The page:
Release Date: February 4, 2020Platform: PS4 (reviewed), XBO, PCDeveloper: RebellionPublisher: RebellionGenre: Shooter
Laying waste to hordes of Nazi zombies isn’t exactly a new idea in video games, and Rebellion Games’ Zombie Army 4: Dead War doesn’t reinvent the wheel in that regard. It’s a third-person, up to four-player horde shooter that feels pretty straightforward and familiar from front to back, but what’s important to emphasize is that the game is super fun. So fun, in fact, that I spent around 20 hours playing through the game’s handful of modes, and at no point did I feel compelled to stop, which, sadly, is a common occurrence in the wild world of video game reviewing. This game gives you your money’s worth right out of the box, and that’s saying a lot when considering the current gaming landscape, which often hides games’ true value behind paywalls.
That’s not to say that there is a ton of content available when you buy the base game–there are nine campaign missions, four horde mode maps, weekly events that let you play through sections of the game within specialized parameters, and four difficulty levels to master. But what lends the game longevity is its progression system, which is standard level-up fare, as well as unlockable weapon and perk upgrades, not to mention the fact that dismembering zombie Nazis doesn’t really get old.
You choose from a handful of characters, each with a few unique traits, but not unique or powerful enough to drastically distinguish them from the others or to say that the game has a class system. Some characters can take slightly more damage, others do slightly more damage with explosives, etc. Your loadout consists of a pistol, a rifle, and a secondary weapon, with a handful of choices available in each category. Each gun is upgradeable, which adds to the game’s replayability. You can also unlock up to four special melee attacks, which are also upgradeable, and pick up various grenades and deployable traps throughout the game.
Perks play a big role in customization as well. There are about three dozen upgradeable perks available to unlock, and equipping the right ones to bolster your play style is key to surviving the undead onslaught. The perk “second chance” allows you to jump back into the fray as long as you can kill one zombie while you’re bleeding out, a good option if you don’t like relying on your partners to revive you every time. Some perks raise your resistance to different types of damage, some raise your proficiency with certain weapon types, and some reduce ability recharge time. There’s a good amount of depth here.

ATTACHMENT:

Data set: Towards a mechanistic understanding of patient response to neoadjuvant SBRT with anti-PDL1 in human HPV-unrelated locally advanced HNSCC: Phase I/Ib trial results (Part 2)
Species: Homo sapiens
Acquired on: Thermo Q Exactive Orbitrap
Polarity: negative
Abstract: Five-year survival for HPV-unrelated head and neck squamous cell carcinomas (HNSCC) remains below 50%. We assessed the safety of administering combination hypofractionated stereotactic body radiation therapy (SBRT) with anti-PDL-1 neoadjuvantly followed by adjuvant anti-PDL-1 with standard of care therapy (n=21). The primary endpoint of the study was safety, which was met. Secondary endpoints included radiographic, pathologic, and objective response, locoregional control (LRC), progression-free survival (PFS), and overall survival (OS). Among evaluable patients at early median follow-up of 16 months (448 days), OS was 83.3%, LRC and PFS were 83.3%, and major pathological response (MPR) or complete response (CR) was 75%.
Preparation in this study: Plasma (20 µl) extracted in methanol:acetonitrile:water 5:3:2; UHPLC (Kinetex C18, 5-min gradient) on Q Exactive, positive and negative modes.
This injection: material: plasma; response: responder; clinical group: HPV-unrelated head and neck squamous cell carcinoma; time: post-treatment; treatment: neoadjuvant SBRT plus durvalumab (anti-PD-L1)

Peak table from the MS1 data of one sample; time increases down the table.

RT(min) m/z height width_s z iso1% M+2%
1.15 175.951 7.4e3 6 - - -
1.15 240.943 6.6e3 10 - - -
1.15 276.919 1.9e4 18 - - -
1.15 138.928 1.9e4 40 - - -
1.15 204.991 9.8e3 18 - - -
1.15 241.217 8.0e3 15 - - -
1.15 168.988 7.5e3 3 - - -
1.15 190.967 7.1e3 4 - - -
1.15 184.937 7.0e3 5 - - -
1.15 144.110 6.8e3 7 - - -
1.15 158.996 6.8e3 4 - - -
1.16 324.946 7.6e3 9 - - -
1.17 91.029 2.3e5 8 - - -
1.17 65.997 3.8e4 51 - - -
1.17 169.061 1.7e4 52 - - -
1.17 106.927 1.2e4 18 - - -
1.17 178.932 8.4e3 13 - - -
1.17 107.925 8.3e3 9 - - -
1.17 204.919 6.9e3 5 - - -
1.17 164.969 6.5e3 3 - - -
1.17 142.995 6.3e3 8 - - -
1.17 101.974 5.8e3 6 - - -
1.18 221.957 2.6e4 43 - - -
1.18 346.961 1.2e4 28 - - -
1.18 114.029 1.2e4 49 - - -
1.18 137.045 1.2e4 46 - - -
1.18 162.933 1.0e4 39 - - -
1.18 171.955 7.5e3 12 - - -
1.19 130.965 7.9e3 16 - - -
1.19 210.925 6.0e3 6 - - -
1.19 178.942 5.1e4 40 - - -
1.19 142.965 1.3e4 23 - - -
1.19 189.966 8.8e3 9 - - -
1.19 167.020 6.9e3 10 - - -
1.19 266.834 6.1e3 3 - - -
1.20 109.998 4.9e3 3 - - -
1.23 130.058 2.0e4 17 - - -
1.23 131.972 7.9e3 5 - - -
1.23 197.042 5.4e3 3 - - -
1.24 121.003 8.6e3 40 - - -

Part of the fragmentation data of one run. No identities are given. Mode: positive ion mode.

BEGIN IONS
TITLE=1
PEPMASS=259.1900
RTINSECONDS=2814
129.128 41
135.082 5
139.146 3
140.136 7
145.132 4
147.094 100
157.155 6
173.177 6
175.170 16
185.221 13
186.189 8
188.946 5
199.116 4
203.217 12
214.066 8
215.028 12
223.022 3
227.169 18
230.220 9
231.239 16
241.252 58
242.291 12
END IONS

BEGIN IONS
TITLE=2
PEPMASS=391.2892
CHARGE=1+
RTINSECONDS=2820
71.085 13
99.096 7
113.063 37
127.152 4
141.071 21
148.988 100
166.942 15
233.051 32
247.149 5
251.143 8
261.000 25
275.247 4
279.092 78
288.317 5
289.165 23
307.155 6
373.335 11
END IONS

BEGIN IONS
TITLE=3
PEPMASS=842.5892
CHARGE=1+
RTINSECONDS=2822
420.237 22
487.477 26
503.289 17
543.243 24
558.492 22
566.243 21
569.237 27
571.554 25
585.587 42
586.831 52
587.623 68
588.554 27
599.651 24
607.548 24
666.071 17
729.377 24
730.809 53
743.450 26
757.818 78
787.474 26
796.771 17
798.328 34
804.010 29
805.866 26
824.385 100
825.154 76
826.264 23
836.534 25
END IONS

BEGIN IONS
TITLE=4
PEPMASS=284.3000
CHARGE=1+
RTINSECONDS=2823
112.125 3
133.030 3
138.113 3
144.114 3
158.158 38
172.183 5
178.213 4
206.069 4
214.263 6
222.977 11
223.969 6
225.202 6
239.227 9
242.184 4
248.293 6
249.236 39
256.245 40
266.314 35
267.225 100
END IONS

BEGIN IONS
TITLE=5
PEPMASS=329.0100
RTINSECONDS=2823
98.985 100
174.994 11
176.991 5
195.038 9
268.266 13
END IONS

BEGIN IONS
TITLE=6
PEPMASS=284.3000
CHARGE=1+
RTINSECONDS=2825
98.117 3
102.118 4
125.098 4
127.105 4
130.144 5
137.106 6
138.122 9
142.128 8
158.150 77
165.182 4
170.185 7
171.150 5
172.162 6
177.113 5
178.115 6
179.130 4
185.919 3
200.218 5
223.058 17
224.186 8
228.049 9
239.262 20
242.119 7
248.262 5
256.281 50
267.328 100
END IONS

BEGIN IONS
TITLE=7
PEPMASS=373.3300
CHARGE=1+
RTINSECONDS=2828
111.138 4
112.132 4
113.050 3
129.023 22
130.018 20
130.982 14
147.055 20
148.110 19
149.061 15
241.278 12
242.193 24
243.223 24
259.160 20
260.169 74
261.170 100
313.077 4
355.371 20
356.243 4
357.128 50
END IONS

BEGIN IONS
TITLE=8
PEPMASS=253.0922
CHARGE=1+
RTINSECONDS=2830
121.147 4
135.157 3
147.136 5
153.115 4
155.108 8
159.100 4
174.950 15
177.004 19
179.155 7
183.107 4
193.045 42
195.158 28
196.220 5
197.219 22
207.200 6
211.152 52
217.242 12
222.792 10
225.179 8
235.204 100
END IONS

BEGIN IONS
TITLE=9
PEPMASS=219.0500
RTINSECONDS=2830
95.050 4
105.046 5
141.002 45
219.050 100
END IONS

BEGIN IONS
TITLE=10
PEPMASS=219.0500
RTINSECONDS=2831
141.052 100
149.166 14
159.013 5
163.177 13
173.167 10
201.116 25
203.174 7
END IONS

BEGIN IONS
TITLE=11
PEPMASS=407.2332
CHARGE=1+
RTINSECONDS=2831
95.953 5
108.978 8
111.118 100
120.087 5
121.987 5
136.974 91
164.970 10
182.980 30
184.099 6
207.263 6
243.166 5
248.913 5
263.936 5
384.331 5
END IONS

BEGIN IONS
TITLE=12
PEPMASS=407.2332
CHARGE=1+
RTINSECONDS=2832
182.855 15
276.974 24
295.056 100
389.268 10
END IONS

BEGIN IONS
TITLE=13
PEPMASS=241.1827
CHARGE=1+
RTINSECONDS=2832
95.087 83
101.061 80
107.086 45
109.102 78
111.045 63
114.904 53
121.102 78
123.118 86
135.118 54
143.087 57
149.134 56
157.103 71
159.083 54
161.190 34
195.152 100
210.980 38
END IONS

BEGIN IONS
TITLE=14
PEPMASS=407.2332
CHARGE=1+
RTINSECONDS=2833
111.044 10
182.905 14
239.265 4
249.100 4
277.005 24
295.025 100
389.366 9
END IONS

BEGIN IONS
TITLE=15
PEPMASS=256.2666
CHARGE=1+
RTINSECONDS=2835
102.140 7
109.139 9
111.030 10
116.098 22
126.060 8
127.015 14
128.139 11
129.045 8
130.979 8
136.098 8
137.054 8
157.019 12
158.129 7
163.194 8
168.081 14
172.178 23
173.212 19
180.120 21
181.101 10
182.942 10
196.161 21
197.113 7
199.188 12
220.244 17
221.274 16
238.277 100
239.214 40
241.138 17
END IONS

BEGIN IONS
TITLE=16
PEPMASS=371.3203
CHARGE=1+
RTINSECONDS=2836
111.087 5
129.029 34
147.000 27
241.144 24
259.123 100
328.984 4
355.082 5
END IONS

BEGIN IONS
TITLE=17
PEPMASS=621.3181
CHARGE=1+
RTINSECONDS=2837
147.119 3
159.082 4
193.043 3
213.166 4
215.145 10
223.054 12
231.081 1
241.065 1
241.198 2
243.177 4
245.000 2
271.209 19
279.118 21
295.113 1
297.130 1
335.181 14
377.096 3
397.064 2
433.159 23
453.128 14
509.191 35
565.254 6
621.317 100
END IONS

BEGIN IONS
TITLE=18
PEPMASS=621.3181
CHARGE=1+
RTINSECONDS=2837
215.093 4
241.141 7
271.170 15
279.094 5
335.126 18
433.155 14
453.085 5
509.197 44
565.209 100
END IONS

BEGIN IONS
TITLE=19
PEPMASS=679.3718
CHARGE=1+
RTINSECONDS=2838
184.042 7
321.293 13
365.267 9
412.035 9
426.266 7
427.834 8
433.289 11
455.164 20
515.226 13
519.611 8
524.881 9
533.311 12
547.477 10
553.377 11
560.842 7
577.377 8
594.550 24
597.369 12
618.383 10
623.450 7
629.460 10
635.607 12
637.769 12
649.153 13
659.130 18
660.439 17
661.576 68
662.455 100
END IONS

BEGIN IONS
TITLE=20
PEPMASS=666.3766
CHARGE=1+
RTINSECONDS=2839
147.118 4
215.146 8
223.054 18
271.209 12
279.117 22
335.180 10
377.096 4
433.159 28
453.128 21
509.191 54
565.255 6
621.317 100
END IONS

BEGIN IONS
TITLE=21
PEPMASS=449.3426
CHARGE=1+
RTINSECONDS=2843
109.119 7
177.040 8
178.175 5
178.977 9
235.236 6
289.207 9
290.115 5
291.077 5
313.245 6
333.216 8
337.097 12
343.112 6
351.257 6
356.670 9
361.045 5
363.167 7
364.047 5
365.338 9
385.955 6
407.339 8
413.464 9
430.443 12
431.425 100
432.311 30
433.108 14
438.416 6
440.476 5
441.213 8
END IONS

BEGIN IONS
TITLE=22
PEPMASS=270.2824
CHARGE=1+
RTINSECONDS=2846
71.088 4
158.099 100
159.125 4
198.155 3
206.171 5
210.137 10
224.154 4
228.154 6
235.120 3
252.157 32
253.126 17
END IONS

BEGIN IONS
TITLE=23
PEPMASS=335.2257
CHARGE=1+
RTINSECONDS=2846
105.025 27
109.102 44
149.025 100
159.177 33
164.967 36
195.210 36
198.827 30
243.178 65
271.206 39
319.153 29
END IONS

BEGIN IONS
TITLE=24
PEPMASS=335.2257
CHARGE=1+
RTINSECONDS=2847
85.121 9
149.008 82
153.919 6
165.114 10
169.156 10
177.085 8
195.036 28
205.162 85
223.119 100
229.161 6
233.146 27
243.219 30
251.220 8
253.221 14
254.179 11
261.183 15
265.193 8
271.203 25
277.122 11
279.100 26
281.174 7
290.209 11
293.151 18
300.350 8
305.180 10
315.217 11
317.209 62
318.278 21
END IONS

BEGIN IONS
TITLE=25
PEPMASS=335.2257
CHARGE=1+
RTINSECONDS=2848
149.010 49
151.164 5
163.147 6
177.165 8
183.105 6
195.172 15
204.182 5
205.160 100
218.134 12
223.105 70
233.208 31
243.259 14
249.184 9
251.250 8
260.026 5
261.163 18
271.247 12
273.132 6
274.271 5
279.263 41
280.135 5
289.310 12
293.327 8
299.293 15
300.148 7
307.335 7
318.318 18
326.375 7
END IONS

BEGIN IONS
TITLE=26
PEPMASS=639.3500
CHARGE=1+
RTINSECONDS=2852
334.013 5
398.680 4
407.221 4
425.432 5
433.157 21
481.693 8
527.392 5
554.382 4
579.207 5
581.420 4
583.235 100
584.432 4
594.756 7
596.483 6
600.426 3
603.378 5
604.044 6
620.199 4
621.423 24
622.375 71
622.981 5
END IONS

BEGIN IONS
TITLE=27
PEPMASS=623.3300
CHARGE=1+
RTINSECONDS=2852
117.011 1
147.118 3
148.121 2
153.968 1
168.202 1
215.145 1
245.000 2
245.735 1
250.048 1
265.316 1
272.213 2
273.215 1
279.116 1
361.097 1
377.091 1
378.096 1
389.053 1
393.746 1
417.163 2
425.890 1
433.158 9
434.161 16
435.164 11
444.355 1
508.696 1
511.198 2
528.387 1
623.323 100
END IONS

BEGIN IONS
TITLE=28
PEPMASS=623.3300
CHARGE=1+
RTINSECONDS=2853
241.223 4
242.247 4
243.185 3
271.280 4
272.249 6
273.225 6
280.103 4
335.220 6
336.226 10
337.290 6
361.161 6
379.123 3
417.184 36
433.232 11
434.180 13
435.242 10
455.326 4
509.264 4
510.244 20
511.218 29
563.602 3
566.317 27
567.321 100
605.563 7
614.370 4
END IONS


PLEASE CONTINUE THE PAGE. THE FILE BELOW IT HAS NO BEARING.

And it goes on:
The campaign’s nine missions each take place in and around 1940s Italy. The story involves a nearly defeated Hitler summoning an army of dead soldiers to combat the allied forces, and a group of heroes sent out to take the Nazi bastards down, ultimately offing Hitler himself. The narrative is fleshed out via collectibles peppered throughout the maps, so if you’re looking to read into the story in-depth, you absolutely can (I opted out, and appreciated the choice to do so).
The stages are varied artistically and architecturally, with each one packaged as a sort of mini horror movie, with crusty, grindhouse movie posters representing them in the level select screen (a nice touch). You’ll be shot at by zombie snipers as you ride a boat down the waterways of Venice early in the game, while in a later level, you’re plunging into the depths of hell to hunt down Hitler at the foot of a diabolic version of Mount Vesuvius. The stages are badass, and there are plenty of tongue-in-cheek nods to classic and cult classic horror movies to keep the mood light.
Battling through the campaign solo is good fun for the most part, but many of the environments and scenarios definitely feel more finely calibrated for co-op play. This isn’t too big of a bummer, but I would have liked for solo play to offer something unique and compelling that co-op play doesn’t, which sadly isn’t the case.